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Question For You Chemists

Protobyte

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Hello, so I have recently jumped into this wickedly cool hobby you guys do. I've taking it upom myself to try, and put together a 445nm diode that can output 7W. Being overly cautious and overall just curious what would graphene powder heavily suspended in a low yielding resin prove to be useful for a shelling? I am trying to understand thermal conductivity, and I am realizing that these particles need to be touching each other for the best possible outcome. Is this an overkill process which would end up being a waste of money and time, for it would be suspended within resin molecules thus preventing contact needed? That is my vague understanding through wiki research. At any case would love to hear your opinions on why this won't work, or if it would. If it is left as an unknown I may shell out some money just for the sake of science, but would like to know if it is insanely obsurd before doing so.
 



Protobyte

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I apologise, Im talking about the initial housing/casing for a diode to be soldered into, and provide as a heatsink.
 

diachi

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I apologise, Im talking about the initial housing/casing for a diode to be soldered into, and provide as a heatsink.

The diodes aren't soldered into the housings, they are press fit. But that aside, chances are you'll be better off with copper. Graphene powder suspended in some other material may work well as a thermal interface material (similar to Arctic Silver or IC Diamond), but it'd likely be inferior to a solid metal module in terms of both mechanical and thermal properties.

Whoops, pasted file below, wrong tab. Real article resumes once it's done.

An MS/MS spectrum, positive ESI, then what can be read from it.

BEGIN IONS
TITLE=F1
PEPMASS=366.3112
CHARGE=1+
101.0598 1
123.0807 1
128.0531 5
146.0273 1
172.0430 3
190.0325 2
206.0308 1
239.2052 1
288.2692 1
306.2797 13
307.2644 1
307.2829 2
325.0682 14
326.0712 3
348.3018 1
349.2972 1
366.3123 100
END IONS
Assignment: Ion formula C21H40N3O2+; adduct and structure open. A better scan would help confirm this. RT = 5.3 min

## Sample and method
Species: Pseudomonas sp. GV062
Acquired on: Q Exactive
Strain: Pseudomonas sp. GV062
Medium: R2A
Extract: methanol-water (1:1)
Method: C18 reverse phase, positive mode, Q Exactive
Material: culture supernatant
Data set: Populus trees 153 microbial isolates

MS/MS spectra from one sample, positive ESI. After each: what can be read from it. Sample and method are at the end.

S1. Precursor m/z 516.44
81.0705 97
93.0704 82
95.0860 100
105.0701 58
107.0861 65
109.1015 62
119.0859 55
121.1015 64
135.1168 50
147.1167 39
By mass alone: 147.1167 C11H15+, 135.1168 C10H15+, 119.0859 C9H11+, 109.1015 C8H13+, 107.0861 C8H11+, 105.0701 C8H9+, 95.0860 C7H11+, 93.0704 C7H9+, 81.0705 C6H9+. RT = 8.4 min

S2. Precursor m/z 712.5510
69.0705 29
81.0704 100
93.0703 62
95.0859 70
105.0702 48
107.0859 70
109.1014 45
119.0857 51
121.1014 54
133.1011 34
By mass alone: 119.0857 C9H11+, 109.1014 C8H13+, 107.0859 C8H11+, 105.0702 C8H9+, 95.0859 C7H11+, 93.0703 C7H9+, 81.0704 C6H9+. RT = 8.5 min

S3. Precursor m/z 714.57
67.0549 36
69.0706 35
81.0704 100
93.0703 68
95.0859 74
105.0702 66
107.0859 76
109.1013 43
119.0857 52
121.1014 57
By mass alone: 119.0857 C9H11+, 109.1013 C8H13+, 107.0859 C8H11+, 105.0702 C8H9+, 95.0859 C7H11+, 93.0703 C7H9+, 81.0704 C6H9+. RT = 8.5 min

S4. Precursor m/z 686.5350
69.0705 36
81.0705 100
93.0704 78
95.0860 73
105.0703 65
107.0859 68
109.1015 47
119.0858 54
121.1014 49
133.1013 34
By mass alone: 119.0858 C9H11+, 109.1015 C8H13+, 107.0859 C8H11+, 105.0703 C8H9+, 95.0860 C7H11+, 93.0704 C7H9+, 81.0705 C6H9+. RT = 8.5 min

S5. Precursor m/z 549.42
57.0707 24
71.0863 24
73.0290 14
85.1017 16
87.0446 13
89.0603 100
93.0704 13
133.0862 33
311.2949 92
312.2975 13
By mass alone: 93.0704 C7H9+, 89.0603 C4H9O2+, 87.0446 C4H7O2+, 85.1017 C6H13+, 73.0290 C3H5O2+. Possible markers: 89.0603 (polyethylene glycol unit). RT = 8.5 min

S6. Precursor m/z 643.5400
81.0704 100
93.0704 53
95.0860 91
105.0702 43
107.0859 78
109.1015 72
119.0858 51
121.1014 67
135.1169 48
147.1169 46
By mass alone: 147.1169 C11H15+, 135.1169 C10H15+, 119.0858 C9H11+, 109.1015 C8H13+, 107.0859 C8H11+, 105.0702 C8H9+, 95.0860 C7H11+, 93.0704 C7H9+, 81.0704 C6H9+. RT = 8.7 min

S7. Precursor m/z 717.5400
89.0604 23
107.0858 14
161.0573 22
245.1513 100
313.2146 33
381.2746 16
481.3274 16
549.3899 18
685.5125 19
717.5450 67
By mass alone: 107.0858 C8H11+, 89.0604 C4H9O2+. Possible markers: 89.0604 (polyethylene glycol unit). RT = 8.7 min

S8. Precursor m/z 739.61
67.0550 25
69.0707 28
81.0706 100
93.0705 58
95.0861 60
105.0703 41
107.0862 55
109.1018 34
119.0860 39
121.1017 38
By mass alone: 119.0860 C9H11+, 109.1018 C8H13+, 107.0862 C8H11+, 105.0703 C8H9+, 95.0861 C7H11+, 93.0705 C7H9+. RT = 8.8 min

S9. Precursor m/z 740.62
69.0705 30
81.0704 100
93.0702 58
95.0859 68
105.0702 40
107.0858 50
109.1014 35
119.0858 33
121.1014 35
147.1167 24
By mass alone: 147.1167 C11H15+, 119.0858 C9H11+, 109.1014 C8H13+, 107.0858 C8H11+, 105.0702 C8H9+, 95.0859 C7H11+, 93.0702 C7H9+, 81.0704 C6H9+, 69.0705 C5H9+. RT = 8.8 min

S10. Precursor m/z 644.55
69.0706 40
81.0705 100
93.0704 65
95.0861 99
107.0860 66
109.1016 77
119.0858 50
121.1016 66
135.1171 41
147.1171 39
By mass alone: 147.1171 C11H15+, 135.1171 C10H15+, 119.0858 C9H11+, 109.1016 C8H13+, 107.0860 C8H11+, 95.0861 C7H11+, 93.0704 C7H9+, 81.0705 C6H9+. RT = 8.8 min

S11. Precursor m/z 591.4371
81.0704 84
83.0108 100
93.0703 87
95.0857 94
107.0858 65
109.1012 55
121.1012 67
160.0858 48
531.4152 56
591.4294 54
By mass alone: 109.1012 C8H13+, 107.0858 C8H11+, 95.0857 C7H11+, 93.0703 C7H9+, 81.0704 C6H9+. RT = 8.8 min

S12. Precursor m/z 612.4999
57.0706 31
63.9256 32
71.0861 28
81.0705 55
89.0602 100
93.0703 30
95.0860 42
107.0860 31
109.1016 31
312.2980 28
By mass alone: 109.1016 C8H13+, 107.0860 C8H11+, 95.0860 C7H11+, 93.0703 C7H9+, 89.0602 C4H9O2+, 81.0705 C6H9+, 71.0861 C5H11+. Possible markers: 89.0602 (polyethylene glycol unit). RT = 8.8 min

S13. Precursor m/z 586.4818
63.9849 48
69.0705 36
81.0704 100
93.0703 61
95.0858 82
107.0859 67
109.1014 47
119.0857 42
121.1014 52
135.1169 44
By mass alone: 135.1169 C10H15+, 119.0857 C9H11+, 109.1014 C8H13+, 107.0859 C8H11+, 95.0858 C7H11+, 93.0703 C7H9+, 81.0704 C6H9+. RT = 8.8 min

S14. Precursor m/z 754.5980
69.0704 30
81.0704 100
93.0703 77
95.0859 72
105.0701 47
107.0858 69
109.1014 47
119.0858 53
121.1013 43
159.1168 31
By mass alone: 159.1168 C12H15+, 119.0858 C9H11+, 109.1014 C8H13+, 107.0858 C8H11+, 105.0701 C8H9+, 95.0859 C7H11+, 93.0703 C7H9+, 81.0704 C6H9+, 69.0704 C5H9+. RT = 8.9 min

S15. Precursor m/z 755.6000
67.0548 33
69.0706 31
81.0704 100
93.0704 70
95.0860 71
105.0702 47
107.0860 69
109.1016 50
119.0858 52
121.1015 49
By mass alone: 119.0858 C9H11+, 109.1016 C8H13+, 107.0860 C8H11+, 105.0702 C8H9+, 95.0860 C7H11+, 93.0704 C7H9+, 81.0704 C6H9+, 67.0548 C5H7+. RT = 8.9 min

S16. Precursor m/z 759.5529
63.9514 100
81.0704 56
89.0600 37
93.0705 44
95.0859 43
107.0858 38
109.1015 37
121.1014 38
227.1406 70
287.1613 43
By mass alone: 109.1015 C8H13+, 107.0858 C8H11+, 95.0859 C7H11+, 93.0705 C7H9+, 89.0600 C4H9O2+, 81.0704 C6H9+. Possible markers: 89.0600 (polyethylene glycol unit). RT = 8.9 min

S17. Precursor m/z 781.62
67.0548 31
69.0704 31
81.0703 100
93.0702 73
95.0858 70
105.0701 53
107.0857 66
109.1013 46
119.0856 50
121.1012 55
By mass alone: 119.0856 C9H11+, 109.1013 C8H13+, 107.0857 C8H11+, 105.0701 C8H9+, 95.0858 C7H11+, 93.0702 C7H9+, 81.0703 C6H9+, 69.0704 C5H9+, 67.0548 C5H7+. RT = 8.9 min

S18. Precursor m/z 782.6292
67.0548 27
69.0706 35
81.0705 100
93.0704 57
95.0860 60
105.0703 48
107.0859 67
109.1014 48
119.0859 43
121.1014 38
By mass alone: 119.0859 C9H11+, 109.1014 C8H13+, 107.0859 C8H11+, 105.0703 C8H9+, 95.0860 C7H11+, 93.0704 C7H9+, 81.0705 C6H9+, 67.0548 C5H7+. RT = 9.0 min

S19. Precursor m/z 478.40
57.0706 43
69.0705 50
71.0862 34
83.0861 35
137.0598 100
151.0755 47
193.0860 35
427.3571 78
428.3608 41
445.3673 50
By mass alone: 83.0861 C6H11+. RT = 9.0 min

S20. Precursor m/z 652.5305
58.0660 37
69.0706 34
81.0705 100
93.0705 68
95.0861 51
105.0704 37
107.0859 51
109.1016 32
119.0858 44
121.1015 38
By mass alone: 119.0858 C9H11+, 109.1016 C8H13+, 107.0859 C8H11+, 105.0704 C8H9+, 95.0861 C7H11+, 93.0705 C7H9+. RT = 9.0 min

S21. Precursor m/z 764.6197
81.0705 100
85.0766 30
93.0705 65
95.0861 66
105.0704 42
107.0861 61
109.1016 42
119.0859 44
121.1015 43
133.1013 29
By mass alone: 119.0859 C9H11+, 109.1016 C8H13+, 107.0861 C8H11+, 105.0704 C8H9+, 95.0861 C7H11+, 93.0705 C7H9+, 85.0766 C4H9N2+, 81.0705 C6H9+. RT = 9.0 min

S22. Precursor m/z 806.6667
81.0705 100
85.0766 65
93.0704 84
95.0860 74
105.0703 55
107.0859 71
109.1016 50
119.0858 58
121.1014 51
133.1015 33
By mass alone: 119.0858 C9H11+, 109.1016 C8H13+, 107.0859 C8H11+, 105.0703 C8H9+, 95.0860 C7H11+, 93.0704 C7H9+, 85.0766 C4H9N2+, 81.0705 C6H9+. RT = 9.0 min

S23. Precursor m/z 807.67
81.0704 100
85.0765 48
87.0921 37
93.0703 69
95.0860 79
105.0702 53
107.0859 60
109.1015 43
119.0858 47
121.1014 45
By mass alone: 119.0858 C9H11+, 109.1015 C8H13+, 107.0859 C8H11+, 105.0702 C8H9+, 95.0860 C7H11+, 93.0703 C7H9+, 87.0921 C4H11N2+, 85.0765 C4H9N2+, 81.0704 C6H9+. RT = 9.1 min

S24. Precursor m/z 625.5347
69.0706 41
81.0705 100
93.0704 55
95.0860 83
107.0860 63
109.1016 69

Feel free to experiment if you can find/make such a material, but I doubt the results will be all that good.
 

Anthony P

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Graphine has amazing thermal conductivity, but it seems to me a great deal would be lost to the resin. As diachi said, Cu is probably your best bet. If you are not trying for portable, ther are active cooling options: TEC, fan and fins, water cooled.
 

Immo1282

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I'm pretty sure that with well prepared surfaces, the close press-fit that a diode into a metal module gives is going to do a better job. An interesting suggestion - but not one that seems all that practical unfortunately...
 

Protobyte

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Thank you all for the responses, and has taught me a lot. Been doing some research on it, and excited to see what advancements can be avaliable on a consumer level with carbon super conductive composites. To add a note to this I ended up purchasing a 99.999% high density graphite electrode just to play around with. Ill keep yoy all updated, and worse comes to worse I can use it for chemistry projects :).
 

theDUDE77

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As you stated, the graphite/graphene would have to be in close contact but the resin would act as an insulator so heat would not dissipate through it and maybe even build up in the resin. I stated graphite/graphene because the only difference is graphene is one layer thick of graphite and there has been naming confusion about graphene powder being sold is actually graphite. However, you are on to the fact that both graphite and graphene have higher thermal conductivity (W/mK) than copper. The higher the thermal conductivity value indicates a better heat transfer. Copper at around 400 W/mK is only slightly worse than silver at 420 W/mK which are two of the best at transferring heat. However, graphite/graphene formulations can be on the order of 2 to 4 times higher (in the 800 W/mK to 1600 W/mK range.)